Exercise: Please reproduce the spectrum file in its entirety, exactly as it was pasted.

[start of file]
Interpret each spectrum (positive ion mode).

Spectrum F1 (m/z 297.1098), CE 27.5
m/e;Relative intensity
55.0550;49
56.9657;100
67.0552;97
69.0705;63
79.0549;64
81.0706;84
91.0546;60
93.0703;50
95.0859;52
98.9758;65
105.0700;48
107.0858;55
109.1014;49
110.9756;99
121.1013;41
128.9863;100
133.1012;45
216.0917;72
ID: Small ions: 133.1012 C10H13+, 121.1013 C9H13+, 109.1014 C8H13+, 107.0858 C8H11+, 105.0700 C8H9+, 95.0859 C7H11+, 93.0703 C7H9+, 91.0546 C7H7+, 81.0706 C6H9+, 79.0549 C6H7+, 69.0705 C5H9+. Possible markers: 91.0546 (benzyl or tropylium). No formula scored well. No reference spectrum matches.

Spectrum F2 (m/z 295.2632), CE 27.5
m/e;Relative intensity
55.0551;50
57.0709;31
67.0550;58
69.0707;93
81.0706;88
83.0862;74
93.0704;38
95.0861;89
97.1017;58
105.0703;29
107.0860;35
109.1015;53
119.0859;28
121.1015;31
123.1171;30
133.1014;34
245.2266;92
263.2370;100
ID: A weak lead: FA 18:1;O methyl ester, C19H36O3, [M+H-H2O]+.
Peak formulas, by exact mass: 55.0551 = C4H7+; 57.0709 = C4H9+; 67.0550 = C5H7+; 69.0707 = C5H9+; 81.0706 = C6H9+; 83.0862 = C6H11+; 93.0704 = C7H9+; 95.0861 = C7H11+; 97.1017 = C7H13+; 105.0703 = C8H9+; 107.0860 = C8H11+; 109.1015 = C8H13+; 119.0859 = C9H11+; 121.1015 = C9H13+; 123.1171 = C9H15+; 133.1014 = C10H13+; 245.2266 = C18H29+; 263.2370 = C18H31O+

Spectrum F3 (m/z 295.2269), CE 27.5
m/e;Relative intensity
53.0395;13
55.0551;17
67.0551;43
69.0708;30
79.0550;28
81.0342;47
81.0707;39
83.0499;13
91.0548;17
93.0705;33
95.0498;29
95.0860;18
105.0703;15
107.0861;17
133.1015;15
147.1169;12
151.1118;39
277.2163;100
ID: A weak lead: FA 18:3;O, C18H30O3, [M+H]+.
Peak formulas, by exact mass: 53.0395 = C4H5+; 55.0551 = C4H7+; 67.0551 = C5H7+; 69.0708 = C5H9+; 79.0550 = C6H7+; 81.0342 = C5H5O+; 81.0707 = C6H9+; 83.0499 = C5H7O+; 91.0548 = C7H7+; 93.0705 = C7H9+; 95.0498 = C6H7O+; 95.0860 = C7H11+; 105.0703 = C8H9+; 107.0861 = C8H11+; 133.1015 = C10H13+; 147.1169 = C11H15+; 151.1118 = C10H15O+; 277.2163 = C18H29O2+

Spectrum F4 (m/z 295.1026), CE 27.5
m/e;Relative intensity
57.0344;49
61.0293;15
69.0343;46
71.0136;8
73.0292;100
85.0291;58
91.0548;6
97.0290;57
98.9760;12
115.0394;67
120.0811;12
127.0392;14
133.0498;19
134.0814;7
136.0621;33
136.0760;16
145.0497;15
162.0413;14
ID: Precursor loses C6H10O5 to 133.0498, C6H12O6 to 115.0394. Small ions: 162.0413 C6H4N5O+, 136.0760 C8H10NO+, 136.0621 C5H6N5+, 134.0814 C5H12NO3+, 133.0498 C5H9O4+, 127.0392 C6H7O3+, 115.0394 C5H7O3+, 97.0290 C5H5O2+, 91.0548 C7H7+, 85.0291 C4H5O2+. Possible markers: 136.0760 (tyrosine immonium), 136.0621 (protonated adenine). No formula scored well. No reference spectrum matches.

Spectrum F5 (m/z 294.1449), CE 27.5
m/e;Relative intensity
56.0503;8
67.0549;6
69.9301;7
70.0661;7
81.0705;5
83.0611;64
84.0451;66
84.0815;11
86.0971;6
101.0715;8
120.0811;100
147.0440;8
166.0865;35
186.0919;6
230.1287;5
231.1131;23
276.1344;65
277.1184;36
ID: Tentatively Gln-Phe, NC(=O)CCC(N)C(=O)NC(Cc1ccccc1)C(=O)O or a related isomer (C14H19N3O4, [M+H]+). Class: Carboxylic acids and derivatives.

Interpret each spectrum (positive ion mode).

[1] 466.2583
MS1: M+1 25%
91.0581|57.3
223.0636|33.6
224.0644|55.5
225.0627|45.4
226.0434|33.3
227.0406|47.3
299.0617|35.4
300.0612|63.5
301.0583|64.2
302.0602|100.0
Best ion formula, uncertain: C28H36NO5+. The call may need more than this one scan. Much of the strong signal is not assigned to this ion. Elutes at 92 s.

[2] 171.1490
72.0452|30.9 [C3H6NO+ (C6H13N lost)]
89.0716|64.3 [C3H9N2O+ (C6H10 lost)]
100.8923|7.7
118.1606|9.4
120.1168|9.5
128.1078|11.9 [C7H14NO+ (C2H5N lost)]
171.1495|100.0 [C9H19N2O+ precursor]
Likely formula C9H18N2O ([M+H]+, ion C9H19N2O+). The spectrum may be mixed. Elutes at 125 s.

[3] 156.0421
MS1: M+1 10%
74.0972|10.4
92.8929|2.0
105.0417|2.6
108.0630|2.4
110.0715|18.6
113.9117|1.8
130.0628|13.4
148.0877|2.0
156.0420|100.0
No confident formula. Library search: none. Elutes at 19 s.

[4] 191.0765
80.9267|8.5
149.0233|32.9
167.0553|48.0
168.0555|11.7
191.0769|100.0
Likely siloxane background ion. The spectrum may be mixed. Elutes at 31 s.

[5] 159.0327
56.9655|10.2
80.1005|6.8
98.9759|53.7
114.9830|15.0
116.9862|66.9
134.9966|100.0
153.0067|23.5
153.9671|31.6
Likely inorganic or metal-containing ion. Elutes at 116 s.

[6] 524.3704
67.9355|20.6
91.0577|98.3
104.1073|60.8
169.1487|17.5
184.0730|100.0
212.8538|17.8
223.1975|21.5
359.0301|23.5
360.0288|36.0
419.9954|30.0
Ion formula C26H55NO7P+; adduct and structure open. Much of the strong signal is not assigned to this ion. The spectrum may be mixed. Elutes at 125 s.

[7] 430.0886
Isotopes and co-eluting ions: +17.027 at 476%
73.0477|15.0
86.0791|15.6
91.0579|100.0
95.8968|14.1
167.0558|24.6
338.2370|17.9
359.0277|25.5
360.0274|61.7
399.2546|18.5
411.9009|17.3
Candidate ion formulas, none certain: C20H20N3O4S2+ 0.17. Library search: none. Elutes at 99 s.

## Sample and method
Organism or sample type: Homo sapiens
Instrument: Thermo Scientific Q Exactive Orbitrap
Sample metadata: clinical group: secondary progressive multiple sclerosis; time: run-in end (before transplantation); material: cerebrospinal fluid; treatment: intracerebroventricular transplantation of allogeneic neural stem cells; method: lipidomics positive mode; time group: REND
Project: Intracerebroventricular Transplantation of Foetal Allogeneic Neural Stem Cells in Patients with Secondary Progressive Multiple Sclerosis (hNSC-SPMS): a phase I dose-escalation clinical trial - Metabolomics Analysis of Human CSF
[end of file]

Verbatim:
Interpret each spectrum (positive ion mode).

Spectrum F1 (m/z 297.1098), CE 27.5
m/e;Relative intensity
55.0550;49
56.9657;100
67.0552;97
69.0705;63
79.0549;64
81.0706;84
91.0546;60
93.0703;50
95.0859;52
98.9758;65
105.0700;48
107.0858;55
109.1014;49
110.9756;99
121.1013;41
128.9863;100
133.1012;45
216.0917;72
ID: Small ions: 133.1012 C10H13+, 121.1013 C9H13+, 109.1014 C8H13+, 107.0858 C8H11+, 105.0700 C8H9+, 95.0859 C7H11+, 93.0703 C7H9+, 91.0546 C7H7+, 81.0706 C6H9+, 79.0549 C6H7+, 69.0705 C5H9+. Possible markers: 91.0546 (benzyl or tropylium). No formula scored well. No reference spectrum matches.

Spectrum F2 (m/z 295.2632), CE 27.5
m/e;Relative intensity
55.0551;50
57.0709;31
67.0550;58
69.0707;93
81.0706;88
83.0862;74
93.0704;38
95.0861;89
97.1017;58
105.0703;29
107.0860;35
109.1015;53
119.0859;28
121.1015;31
123.1171;30
133.1014;34
245.2266;92
263.2370;100
ID: A weak lead: FA 18:1;O methyl ester, C19H36O3, [M+H-H2O]+.
Peak formulas, by exact mass: 55.0551 = C4H7+; 57.0709 = C4H9+; 67.0550 = C5H7+; 69.0707 = C5H9+; 81.0706 = C6H9+; 83.0862 = C6H11+; 93.0704 = C7H9+; 95.0861 = C7H11+; 97.1017 = C7H13+; 105.0703 = C8H9+; 107.0860 = C8H11+; 109.1015 = C8H13+; 119.0859 = C9H11+; 121.1015 = C9H13+; 123.1171 = C9H15+; 133.1014 = C10H13+; 245.2266 = C18H29+; 263.2370 = C18H31O+

Spectrum F3 (m/z 295.2269), CE 27.5
m/e;Relative intensity
53.0395;13
55.0551;17
67.0551;43
69.0708;30
79.0550;28
81.0342;47
81.0707;39
83.0499;13
91.0548;17
93.0705;33
95.0498;29
95.0860;18
105.0703;15
107.0861;17
133.1015;15
147.1169;12
151.1118;39
277.2163;100
ID: A weak lead: FA 18:3;O, C18H30O3, [M+H]+.
Peak formulas, by exact mass: 53.0395 = C4H5+; 55.0551 = C4H7+; 67.0551 = C5H7+; 69.0708 = C5H9+; 79.0550 = C6H7+; 81.0342 = C5H5O+; 81.0707 = C6H9+; 83.0499 = C5H7O+; 91.0548 = C7H7+; 93.0705 = C7H9+; 95.0498 = C6H7O+; 95.0860 = C7H11+; 105.0703 = C8H9+; 107.0861 = C8H11+; 133.1015 = C10H13+; 147.1169 = C11H15+; 151.1118 = C10H15O+; 277.2163 = C18H29O2+

Spectrum F4 (m/z 295.1026), CE 27.5
m/e;Relative intensity
57.0344;49
61.0293;15
69.0343;46
71.0136;8
73.0292;100
85.0291;58
91.0548;6
97.0290;57
98.9760;12
115.0394;67
120.0811;12
127.0392;14
133.0498;19
134.0814;7
136.0621;33
136.0760;16
145.0497;15
162.0413;14
ID: Precursor loses C6H10O5 to 133.0498, C6H12O6 to 115.0394. Small ions: 162.0413 C6H4N5O+, 136.0760 C8H10NO+, 136.0621 C5H6N5+, 134.0814 C5H12NO3+, 133.0498 C5H9O4+, 127.0392 C6H7O3+, 115.0394 C5H7O3+, 97.0290 C5H5O2+, 91.0548 C7H7+, 85.0291 C4H5O2+. Possible markers: 136.0760 (tyrosine immonium), 136.0621 (protonated adenine). No formula scored well. No reference spectrum matches.

Spectrum F5 (m/z 294.1449), CE 27.5
m/e;Relative intensity
56.0503;8
67.0549;6
69.9301;7
70.0661;7
81.0705;5
83.0611;64
84.0451;66
84.0815;11
86.0971;6
101.0715;8
120.0811;100
147.0440;8
166.0865;35
186.0919;6
230.1287;5
231.1131;23
276.1344;65
277.1184;36
ID: Tentatively Gln-Phe, NC(=O)CCC(N)C(=O)NC(Cc1ccccc1)C(=O)O or a related isomer (C14H19N3O4, [M+H]+). Class: Carboxylic acids and derivatives.

Interpret each spectrum (positive ion mode).

[1] 466.2583
MS1: M+1 25%
91.0581|57.3
223.0636|33.6
224.0644|55.5
225.0627|45.4
226.0434|33.3
227.0406|47.3
299.0617|35.4
300.0612|63.5
301.0583|64.2
302.0602|100.0
Best ion formula, uncertain: C28H36NO5+. The call may need more than this one scan. Much of the strong signal is not assigned to this ion. Elutes at 92 s.

[2] 171.1490
72.0452|30.9 [C3H6NO+ (C6H13N lost)]
89.0716|64.3 [C3H9N2O+ (C6H10 lost)]
100.8923|7.7
118.1606|9.4
120.1168|9.5
128.1078|11.9 [C7H14NO+ (C2H5N lost)]
171.1495|100.0 [C9H19N2O+ precursor]
Likely formula C9H18N2O ([M+H]+, ion C9H19N2O+). The spectrum may be mixed. Elutes at 125 s.

[3] 156.0421
MS1: M+1 10%
74.0972|10.4
92.8929|2.0
105.0417|2.6
108.0630|2.4
110.0715|18.6
113.9117|1.8
130.0628|13.4
148.0877|2.0
156.0420|100.0
No confident formula. Library search: none. Elutes at 19 s.

[4] 191.0765
80.9267|8.5
149.0233|32.9
167.0553|48.0
168.0555|11.7
191.0769|100.0
Likely siloxane background ion. The spectrum may be mixed. Elutes at 31 s.

[5] 159.0327
56.9655|10.2
80.1005|6.8
98.9759|53.7
114.9830|15.0
116.9862|66.9
134.9966|100.0
153.0067|23.5
153.9671|31.6
Likely inorganic or metal-containing ion. Elutes at 116 s.

[6] 524.3704
67.9355|20.6
91.0577|98.3
104.1073|60.8
169.1487|17.5
184.0730|100.0
212.8538|17.8
223.1975|21.5
359.0301|23.5
360.0288|36.0
419.9954|30.0
Ion formula C26H55NO7P+; adduct and structure open. Much of the strong signal is not assigned to this ion. The spectrum may be mixed. Elutes at 125 s.

[7] 430.0886
Isotopes and co-eluting ions: +17.027 at 476%
73.0477|15.0
86.0791|15.6
91.0579|100.0
95.8968|14.1
167.0558|24.6
338.2370|17.9
359.0277|25.5
360.0274|61.7
399.2546|18.5
411.9009|17.3
Candidate ion formulas, none certain: C20H20N3O4S2+ 0.17. Library search: none. Elutes at 99 s.

## Sample and method
Organism or sample type: Homo sapiens
Instrument: Thermo Scientific Q Exactive Orbitrap
Sample metadata: clinical group: secondary progressive multiple sclerosis; time: run-in end (before transplantation); material: cerebrospinal fluid; treatment: intracerebroventricular transplantation of allogeneic neural stem cells; method: lipidomics positive mode; time group: REND
Project: Intracerebroventricular Transplantation of Foetal Allogeneic Neural Stem Cells in Patients with Secondary Progressive Multiple Sclerosis (hNSC-SPMS): a phase I dose-escalation clinical trial - Metabolomics Analysis of Human CSF